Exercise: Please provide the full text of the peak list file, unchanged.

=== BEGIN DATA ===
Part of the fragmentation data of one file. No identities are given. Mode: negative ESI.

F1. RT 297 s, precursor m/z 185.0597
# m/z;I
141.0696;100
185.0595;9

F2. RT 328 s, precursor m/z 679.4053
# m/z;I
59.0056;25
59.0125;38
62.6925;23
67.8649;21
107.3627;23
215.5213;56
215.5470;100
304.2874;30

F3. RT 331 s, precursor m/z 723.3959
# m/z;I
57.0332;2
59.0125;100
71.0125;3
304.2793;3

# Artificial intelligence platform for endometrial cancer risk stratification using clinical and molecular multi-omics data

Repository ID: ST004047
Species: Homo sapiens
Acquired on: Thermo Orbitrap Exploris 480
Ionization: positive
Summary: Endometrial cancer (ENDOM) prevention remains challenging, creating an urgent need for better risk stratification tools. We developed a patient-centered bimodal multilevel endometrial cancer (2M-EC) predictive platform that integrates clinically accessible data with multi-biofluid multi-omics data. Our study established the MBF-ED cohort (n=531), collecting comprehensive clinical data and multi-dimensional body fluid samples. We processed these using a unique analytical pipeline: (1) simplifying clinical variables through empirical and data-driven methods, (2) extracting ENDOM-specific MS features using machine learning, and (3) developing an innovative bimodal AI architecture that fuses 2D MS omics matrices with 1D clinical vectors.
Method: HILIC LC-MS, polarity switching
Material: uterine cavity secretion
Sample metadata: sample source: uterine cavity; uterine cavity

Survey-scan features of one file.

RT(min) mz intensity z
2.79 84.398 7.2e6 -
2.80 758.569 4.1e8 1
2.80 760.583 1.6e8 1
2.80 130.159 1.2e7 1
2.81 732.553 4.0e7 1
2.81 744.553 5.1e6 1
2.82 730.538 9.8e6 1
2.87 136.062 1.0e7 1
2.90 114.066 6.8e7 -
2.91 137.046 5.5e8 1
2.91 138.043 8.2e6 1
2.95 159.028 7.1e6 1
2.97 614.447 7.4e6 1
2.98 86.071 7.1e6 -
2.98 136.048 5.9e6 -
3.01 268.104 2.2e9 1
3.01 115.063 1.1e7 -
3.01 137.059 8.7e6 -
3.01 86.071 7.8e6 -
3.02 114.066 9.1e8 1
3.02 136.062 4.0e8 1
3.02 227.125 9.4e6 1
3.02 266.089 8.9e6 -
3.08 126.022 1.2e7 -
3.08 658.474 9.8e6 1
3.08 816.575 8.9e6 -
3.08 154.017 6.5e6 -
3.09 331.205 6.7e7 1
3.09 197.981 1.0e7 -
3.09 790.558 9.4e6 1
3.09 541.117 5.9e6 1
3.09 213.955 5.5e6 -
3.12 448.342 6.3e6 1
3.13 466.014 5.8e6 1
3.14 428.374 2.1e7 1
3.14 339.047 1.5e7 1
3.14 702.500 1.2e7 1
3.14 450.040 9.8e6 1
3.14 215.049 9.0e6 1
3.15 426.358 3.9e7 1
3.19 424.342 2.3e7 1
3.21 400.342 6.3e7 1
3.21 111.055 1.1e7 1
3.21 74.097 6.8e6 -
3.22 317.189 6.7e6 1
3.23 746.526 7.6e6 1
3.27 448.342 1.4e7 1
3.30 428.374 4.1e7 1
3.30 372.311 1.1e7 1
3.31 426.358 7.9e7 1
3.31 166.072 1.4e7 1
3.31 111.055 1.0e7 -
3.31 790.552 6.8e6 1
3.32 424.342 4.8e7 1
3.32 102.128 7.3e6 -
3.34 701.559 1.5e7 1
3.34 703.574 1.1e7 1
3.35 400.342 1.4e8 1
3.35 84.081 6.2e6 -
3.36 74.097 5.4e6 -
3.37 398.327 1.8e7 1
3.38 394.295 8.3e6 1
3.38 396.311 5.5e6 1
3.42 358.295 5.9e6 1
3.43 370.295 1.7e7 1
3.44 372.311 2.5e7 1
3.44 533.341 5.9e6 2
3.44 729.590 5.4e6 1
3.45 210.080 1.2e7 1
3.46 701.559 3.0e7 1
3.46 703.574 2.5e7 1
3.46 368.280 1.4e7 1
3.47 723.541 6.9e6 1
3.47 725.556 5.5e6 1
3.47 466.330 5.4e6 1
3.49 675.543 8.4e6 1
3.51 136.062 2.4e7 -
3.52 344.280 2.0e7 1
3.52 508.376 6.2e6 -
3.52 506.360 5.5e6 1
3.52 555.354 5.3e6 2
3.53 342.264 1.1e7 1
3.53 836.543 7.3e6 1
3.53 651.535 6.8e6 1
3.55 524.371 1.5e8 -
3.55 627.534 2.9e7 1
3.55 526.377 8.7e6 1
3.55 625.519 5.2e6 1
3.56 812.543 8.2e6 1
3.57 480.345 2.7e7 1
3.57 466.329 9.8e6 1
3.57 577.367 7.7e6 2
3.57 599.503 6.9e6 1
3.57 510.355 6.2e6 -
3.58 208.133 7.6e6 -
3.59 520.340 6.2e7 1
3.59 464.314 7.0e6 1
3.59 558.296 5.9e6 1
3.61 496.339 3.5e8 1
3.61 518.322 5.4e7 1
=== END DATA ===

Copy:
Part of the fragmentation data of one file. No identities are given. Mode: negative ESI.

F1. RT 297 s, precursor m/z 185.0597
# m/z;I
141.0696;100
185.0595;9

F2. RT 328 s, precursor m/z 679.4053
# m/z;I
59.0056;25
59.0125;38
62.6925;23
67.8649;21
107.3627;23
215.5213;56
215.5470;100
304.2874;30

F3. RT 331 s, precursor m/z 723.3959
# m/z;I
57.0332;2
59.0125;100
71.0125;3
304.2793;3

# Artificial intelligence platform for endometrial cancer risk stratification using clinical and molecular multi-omics data

Repository ID: ST004047
Species: Homo sapiens
Acquired on: Thermo Orbitrap Exploris 480
Ionization: positive
Summary: Endometrial cancer (ENDOM) prevention remains challenging, creating an urgent need for better risk stratification tools. We developed a patient-centered bimodal multilevel endometrial cancer (2M-EC) predictive platform that integrates clinically accessible data with multi-biofluid multi-omics data. Our study established the MBF-ED cohort (n=531), collecting comprehensive clinical data and multi-dimensional body fluid samples. We processed these using a unique analytical pipeline: (1) simplifying clinical variables through empirical and data-driven methods, (2) extracting ENDOM-specific MS features using machine learning, and (3) developing an innovative bimodal AI architecture that fuses 2D MS omics matrices with 1D clinical vectors.
Method: HILIC LC-MS, polarity switching
Material: uterine cavity secretion
Sample metadata: sample source: uterine cavity; uterine cavity

Survey-scan features of one file.

RT(min) mz intensity z
2.79 84.398 7.2e6 -
2.80 758.569 4.1e8 1
2.80 760.583 1.6e8 1
2.80 130.159 1.2e7 1
2.81 732.553 4.0e7 1
2.81 744.553 5.1e6 1
2.82 730.538 9.8e6 1
2.87 136.062 1.0e7 1
2.90 114.066 6.8e7 -
2.91 137.046 5.5e8 1
2.91 138.043 8.2e6 1
2.95 159.028 7.1e6 1
2.97 614.447 7.4e6 1
2.98 86.071 7.1e6 -
2.98 136.048 5.9e6 -
3.01 268.104 2.2e9 1
3.01 115.063 1.1e7 -
3.01 137.059 8.7e6 -
3.01 86.071 7.8e6 -
3.02 114.066 9.1e8 1
3.02 136.062 4.0e8 1
3.02 227.125 9.4e6 1
3.02 266.089 8.9e6 -
3.08 126.022 1.2e7 -
3.08 658.474 9.8e6 1
3.08 816.575 8.9e6 -
3.08 154.017 6.5e6 -
3.09 331.205 6.7e7 1
3.09 197.981 1.0e7 -
3.09 790.558 9.4e6 1
3.09 541.117 5.9e6 1
3.09 213.955 5.5e6 -
3.12 448.342 6.3e6 1
3.13 466.014 5.8e6 1
3.14 428.374 2.1e7 1
3.14 339.047 1.5e7 1
3.14 702.500 1.2e7 1
3.14 450.040 9.8e6 1
3.14 215.049 9.0e6 1
3.15 426.358 3.9e7 1
3.19 424.342 2.3e7 1
3.21 400.342 6.3e7 1
3.21 111.055 1.1e7 1
3.21 74.097 6.8e6 -
3.22 317.189 6.7e6 1
3.23 746.526 7.6e6 1
3.27 448.342 1.4e7 1
3.30 428.374 4.1e7 1
3.30 372.311 1.1e7 1
3.31 426.358 7.9e7 1
3.31 166.072 1.4e7 1
3.31 111.055 1.0e7 -
3.31 790.552 6.8e6 1
3.32 424.342 4.8e7 1
3.32 102.128 7.3e6 -
3.34 701.559 1.5e7 1
3.34 703.574 1.1e7 1
3.35 400.342 1.4e8 1
3.35 84.081 6.2e6 -
3.36 74.097 5.4e6 -
3.37 398.327 1.8e7 1
3.38 394.295 8.3e6 1
3.38 396.311 5.5e6 1
3.42 358.295 5.9e6 1
3.43 370.295 1.7e7 1
3.44 372.311 2.5e7 1
3.44 533.341 5.9e6 2
3.44 729.590 5.4e6 1
3.45 210.080 1.2e7 1
3.46 701.559 3.0e7 1
3.46 703.574 2.5e7 1
3.46 368.280 1.4e7 1
3.47 723.541 6.9e6 1
3.47 725.556 5.5e6 1
3.47 466.330 5.4e6 1
3.49 675.543 8.4e6 1
3.51 136.062 2.4e7 -
3.52 344.280 2.0e7 1
3.52 508.376 6.2e6 -
3.52 506.360 5.5e6 1
3.52 555.354 5.3e6 2
3.53 342.264 1.1e7 1
3.53 836.543 7.3e6 1
3.53 651.535 6.8e6 1
3.55 524.371 1.5e8 -
3.55 627.534 2.9e7 1
3.55 526.377 8.7e6 1
3.55 625.519 5.2e6 1
3.56 812.543 8.2e6 1
3.57 480.345 2.7e7 1
3.57 466.329 9.8e6 1
3.57 577.367 7.7e6 2
3.57 599.503 6.9e6 1
3.57 510.355 6.2e6 -
3.58 208.133 7.6e6 -
3.59 520.340 6.2e7 1
3.59 464.314 7.0e6 1
3.59 558.296 5.9e6 1
3.61 496.339 3.5e8 1
3.61 518.322 5.4e7 1